Regulation and compliance is an essential part of the financial services industry. All firms within the industry are regulated, which means that they must work to specific regulations and by the book. If boundaries are crossed and foul play is spotted then firms can find themselves facing legal action.
In the UK, there are regulating bodies in existence. They’re there to keep these companies in check and ensure correct conduct and integrity is upheld in financial services and markets, and that consumers are protected.
Regulation and compliance: Time for big change
Regulators will play a key part in the current and future changes in the financial industry, supporting the cultural change in the industry following the financial crisis.
The regulator for the UK financial services industry is the Financial Conduct Authority (FCA). It’s their job to make sure that individuals and firms aren’t abusing the markets or mistreating customers, to promote effective competition, and to take appropriate action if evidence of that is found. Professionals working for the FCA investigate into issues surrounding this practice, as well as companies’ business models.
The Financial Services Act 2012
The Financial Services Act authorised the FCA with new powers. The FCA states that they have the authority to “fine, suspend, prohibit, order injunctions, bring criminal prosecutions or take other action to prevent market abuse, such as insider dealing,” and “make a public announcement when we begin disciplinary action against a firm or individual and publish details of warning notices”.
The Financial Services Act also brought the Prudential Regulation Authority (PRA) into being. The PRA is a part of the Bank of England and works in conjunction with the FCA, regulating banks, credit unions, insurers, building societies and investment firms.
Where could I work in regulation and compliance?
Both the FCA and PRA offer opportunities for graduates. They run rotational programmes that allow the chance to experience life in a number of their departments.
You could be spending time investigating reports of market abuse, interviewing firm representatives and individuals, analysing companies’ risk management, accompanying FCA risk officers to meetings, working on projects related to legislation and policy and communicating information to firms.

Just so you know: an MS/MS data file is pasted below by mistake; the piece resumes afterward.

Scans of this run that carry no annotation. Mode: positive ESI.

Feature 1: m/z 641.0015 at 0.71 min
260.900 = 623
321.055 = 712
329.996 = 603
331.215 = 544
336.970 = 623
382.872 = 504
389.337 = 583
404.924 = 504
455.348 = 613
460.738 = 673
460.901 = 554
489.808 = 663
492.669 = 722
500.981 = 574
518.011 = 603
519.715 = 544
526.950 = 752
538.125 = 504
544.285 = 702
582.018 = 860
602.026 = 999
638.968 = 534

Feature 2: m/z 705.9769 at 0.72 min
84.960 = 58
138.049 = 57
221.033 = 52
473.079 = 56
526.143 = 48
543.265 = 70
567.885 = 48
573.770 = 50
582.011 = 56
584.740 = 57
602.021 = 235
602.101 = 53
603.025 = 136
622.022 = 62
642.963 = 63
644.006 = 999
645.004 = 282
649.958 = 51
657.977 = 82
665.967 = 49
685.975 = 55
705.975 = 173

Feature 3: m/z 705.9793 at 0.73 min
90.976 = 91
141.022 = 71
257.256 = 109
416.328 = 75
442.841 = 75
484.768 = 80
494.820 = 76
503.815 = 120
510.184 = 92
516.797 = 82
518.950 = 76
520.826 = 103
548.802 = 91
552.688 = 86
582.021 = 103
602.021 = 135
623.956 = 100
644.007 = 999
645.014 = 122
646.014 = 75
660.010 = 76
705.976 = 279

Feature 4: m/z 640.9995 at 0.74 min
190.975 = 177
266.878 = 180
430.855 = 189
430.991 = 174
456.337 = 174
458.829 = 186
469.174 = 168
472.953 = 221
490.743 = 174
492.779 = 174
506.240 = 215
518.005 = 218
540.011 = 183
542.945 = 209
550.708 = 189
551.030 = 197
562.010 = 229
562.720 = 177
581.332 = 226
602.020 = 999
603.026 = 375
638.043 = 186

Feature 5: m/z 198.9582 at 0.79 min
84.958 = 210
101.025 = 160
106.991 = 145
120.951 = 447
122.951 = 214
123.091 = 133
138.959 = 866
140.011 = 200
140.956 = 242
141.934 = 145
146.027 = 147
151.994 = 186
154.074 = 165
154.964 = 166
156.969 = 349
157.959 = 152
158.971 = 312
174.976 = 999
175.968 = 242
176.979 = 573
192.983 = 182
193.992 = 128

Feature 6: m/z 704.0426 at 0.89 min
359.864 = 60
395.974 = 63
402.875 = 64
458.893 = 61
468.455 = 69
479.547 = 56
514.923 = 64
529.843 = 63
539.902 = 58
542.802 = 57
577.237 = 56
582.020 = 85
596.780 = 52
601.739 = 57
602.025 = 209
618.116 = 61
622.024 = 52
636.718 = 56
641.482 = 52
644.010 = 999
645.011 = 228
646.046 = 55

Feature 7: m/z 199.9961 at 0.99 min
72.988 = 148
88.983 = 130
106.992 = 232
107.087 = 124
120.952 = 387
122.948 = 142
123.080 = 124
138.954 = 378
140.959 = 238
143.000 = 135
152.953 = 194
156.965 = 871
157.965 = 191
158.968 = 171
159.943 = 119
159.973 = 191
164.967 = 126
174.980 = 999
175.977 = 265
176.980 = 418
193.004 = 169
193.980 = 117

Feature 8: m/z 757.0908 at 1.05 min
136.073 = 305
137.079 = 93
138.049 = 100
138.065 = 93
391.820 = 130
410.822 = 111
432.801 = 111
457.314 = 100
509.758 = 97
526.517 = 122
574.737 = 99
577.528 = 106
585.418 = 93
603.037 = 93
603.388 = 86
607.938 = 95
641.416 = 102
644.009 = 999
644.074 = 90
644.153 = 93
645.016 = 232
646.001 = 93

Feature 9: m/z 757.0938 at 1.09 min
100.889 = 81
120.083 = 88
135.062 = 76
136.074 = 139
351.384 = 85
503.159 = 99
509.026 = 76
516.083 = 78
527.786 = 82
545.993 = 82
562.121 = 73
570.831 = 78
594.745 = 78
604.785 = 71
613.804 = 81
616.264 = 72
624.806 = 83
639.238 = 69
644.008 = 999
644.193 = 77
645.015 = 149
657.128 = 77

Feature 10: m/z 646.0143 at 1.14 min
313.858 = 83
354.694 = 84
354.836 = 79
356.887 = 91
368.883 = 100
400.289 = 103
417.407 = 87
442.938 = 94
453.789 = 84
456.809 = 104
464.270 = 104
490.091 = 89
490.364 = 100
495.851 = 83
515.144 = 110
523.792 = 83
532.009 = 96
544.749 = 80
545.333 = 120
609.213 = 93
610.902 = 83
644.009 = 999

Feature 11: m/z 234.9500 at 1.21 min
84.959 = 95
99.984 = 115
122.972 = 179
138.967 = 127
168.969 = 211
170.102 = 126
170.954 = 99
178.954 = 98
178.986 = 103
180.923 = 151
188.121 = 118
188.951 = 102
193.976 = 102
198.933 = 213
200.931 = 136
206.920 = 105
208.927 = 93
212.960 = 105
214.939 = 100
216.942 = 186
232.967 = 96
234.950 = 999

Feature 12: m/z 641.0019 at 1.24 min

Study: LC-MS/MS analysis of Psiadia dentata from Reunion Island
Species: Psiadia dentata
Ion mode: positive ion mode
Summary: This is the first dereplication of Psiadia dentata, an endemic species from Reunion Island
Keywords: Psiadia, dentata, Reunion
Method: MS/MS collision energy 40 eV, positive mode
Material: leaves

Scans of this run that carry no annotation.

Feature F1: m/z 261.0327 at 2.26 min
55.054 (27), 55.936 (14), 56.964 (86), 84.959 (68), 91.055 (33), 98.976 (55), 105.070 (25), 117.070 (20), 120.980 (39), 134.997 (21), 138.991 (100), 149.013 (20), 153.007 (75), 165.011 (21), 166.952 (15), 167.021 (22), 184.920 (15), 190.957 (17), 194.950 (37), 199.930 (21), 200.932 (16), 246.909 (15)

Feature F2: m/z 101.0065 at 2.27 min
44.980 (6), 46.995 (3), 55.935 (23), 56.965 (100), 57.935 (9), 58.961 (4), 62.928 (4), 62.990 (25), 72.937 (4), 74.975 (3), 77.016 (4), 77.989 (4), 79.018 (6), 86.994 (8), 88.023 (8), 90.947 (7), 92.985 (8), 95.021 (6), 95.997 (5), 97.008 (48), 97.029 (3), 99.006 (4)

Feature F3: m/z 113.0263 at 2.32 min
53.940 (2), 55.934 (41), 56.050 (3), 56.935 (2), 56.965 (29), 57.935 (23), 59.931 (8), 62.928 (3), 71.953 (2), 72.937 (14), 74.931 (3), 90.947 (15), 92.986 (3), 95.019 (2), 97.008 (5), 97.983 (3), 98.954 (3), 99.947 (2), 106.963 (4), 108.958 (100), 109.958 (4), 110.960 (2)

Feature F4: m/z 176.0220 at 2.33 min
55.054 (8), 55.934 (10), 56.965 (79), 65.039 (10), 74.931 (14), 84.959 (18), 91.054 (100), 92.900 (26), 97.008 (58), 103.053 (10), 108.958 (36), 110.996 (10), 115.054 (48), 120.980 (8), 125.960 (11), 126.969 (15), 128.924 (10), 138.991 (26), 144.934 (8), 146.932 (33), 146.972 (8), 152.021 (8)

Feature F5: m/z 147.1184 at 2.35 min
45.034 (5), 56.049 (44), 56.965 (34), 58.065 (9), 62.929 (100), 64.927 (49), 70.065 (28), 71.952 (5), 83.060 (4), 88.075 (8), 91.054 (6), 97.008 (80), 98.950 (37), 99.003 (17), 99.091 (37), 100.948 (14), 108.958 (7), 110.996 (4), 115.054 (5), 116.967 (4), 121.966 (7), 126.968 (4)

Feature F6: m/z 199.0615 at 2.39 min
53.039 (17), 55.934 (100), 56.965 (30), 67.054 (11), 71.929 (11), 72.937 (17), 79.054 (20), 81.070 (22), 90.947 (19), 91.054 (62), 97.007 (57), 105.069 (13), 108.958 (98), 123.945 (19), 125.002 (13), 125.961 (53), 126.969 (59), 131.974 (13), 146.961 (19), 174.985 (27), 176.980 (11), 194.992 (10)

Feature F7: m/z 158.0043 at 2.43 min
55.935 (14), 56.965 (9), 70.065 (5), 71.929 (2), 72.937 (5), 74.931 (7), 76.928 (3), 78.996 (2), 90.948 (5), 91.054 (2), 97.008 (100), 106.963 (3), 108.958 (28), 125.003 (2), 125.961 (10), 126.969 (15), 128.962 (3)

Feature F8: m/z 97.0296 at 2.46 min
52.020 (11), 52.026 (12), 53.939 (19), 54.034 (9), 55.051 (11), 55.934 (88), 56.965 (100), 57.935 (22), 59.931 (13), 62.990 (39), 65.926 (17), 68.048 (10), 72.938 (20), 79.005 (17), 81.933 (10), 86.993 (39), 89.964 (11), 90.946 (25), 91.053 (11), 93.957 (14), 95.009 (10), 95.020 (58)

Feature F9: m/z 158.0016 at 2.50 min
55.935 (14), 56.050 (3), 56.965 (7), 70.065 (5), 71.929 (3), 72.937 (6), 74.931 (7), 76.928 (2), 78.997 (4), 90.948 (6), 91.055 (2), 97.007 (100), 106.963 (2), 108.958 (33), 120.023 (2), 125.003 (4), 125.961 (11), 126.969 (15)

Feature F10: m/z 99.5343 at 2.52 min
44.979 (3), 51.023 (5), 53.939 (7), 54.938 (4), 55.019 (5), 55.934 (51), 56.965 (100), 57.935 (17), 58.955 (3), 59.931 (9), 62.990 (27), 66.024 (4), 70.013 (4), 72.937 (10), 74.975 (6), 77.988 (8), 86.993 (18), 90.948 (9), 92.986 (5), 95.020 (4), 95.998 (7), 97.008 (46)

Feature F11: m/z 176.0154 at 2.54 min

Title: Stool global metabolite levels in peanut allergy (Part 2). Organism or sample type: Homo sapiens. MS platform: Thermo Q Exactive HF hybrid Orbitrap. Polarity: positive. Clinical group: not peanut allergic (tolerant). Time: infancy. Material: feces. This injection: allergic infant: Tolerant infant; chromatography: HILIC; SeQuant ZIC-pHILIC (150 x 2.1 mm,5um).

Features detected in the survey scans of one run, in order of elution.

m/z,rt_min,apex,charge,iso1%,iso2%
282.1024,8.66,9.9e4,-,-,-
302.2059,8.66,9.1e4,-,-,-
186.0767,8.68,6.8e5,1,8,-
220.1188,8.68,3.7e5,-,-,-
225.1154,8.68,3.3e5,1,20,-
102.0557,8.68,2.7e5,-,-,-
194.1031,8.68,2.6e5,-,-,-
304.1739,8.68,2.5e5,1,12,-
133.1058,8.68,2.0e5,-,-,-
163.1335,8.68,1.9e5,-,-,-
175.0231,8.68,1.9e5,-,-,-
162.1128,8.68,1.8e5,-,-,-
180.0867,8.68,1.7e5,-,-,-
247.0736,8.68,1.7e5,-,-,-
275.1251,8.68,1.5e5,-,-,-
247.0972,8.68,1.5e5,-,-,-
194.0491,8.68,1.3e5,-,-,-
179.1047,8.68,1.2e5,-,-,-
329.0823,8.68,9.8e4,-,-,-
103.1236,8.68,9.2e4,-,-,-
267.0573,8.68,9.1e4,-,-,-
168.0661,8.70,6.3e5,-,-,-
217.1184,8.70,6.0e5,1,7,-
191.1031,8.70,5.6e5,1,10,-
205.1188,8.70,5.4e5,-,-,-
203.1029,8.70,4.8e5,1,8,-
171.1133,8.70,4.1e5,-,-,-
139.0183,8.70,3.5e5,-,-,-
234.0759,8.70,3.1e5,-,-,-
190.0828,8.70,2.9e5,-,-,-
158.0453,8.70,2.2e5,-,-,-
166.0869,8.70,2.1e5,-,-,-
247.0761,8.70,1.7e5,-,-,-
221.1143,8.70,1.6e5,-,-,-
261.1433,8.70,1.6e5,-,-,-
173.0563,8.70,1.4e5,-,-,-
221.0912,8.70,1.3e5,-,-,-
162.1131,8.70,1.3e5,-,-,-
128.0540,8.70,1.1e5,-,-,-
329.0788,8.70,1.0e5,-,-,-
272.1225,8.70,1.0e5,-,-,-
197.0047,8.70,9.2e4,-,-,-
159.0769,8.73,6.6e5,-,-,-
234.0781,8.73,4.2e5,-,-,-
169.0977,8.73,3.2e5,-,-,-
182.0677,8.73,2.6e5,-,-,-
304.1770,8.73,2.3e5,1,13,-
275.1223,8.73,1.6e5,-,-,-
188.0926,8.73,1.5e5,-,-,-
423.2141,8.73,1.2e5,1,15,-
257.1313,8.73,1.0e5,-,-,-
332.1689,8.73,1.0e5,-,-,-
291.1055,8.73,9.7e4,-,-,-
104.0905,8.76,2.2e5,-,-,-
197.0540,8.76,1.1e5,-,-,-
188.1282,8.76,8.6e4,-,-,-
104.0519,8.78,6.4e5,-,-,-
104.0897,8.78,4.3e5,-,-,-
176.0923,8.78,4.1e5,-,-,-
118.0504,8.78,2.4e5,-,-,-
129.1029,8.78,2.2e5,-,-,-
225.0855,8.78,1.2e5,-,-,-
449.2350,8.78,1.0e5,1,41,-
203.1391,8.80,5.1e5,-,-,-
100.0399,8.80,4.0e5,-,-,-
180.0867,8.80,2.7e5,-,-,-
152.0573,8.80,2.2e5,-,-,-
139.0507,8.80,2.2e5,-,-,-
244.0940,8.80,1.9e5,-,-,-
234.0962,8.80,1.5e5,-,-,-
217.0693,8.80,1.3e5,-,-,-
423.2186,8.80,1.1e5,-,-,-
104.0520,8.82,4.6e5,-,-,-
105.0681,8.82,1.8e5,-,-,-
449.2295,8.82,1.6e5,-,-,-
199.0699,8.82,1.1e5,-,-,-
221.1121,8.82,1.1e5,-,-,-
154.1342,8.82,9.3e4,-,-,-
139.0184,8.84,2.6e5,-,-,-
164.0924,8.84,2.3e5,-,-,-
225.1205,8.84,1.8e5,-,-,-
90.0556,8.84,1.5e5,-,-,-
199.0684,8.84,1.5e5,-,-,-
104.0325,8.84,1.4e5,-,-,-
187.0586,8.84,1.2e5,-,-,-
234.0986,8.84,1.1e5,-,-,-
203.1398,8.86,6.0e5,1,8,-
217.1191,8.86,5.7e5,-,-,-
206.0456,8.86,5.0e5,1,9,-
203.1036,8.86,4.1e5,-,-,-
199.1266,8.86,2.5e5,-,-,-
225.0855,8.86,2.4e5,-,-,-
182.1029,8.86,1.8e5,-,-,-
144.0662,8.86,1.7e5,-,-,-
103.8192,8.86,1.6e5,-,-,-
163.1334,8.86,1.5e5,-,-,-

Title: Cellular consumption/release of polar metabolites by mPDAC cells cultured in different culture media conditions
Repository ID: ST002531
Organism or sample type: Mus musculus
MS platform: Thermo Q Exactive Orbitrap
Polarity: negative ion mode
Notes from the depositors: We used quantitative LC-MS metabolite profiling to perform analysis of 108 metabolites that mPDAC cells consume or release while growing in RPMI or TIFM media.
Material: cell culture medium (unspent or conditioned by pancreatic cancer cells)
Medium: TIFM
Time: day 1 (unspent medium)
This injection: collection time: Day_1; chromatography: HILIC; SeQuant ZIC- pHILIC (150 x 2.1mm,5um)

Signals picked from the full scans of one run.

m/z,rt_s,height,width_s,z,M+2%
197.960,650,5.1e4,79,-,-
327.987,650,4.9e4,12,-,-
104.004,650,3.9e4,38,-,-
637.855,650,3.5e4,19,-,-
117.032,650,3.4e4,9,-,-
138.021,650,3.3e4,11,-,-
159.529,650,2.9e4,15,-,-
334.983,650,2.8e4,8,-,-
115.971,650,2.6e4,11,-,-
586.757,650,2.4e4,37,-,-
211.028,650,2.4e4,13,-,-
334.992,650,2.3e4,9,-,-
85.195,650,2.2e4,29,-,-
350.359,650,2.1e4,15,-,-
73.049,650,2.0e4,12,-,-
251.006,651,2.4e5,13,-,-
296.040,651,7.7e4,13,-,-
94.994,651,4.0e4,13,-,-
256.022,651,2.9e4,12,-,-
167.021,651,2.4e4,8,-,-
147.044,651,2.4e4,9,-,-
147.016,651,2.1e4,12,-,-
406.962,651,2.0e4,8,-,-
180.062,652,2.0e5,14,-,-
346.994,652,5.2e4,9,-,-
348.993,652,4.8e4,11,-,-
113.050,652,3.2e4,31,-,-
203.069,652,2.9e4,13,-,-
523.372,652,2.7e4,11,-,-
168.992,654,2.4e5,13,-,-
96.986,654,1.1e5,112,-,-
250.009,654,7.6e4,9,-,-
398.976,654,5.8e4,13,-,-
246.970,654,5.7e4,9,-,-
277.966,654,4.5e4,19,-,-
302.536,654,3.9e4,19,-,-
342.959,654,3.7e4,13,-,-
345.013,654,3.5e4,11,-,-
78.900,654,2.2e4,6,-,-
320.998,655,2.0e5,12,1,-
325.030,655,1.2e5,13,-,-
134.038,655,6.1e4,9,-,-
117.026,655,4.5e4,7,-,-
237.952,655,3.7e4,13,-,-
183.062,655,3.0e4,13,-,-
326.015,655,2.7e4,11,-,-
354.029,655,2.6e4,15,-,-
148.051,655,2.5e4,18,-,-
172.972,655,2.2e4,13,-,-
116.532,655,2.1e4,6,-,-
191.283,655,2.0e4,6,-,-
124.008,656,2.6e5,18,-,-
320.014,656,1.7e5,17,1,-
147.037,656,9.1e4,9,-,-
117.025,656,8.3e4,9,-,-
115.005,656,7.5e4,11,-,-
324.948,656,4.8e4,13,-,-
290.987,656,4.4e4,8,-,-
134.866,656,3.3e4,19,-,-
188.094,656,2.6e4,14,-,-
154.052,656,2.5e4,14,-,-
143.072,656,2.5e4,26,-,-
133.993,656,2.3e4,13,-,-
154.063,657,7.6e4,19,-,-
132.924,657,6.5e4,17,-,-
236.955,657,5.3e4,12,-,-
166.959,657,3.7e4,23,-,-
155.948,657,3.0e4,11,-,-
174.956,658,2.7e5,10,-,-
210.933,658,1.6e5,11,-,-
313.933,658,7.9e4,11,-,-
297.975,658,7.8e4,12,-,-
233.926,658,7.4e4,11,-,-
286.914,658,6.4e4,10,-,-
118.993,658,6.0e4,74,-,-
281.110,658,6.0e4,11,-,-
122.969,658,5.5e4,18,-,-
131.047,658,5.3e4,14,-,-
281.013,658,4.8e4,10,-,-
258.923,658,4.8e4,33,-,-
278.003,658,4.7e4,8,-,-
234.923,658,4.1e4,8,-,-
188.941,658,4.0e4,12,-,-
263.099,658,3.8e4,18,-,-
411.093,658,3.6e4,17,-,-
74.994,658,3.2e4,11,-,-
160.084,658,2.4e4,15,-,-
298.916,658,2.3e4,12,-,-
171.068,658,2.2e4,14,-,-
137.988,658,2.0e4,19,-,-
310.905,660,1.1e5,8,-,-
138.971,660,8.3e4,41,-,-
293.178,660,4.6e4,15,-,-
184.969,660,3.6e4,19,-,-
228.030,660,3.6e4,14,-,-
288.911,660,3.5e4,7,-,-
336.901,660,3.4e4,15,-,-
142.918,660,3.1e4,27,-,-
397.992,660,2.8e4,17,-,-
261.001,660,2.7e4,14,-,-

What’s exciting about a position on the side of the regulator is that you’ll be working with firms of all sizes, and cases you work on often make the national news. What’s more, you’re contributing to the reshaping of the whole financial industry – no mean feat!
As you work up the ranks, you can reach management levels and lead teams on investigations.
Business, economics, politics and law are all highly relevant degree subjects for roles with the FCA and PRA and can be an advantage, but you can apply for these opportunities from any degree background. It will, however, be necessary to have at least a 2:1, and usually at least 300 UCAS points at A-level or equivalent.
If you’d like to work for a regulator, you need to possess the ability to work objectively and demonstrate sound judgement, the ability to make difficult decisions and be analytical. Natural curiosity and excellent commercial awareness (of course!) are essential.
For years I have studied American finance regulations. All the information in this blog is sourced from official or contrasted sources from reliable sites.
Salesforce Certified SALES & SERVICE Cloud Consultant in February 2020, Salesforce Certified Administrator (ADM-201), and Master degree in “Business Analytics & Big Data Strategy” with more than 13 years of experience in IT consulting.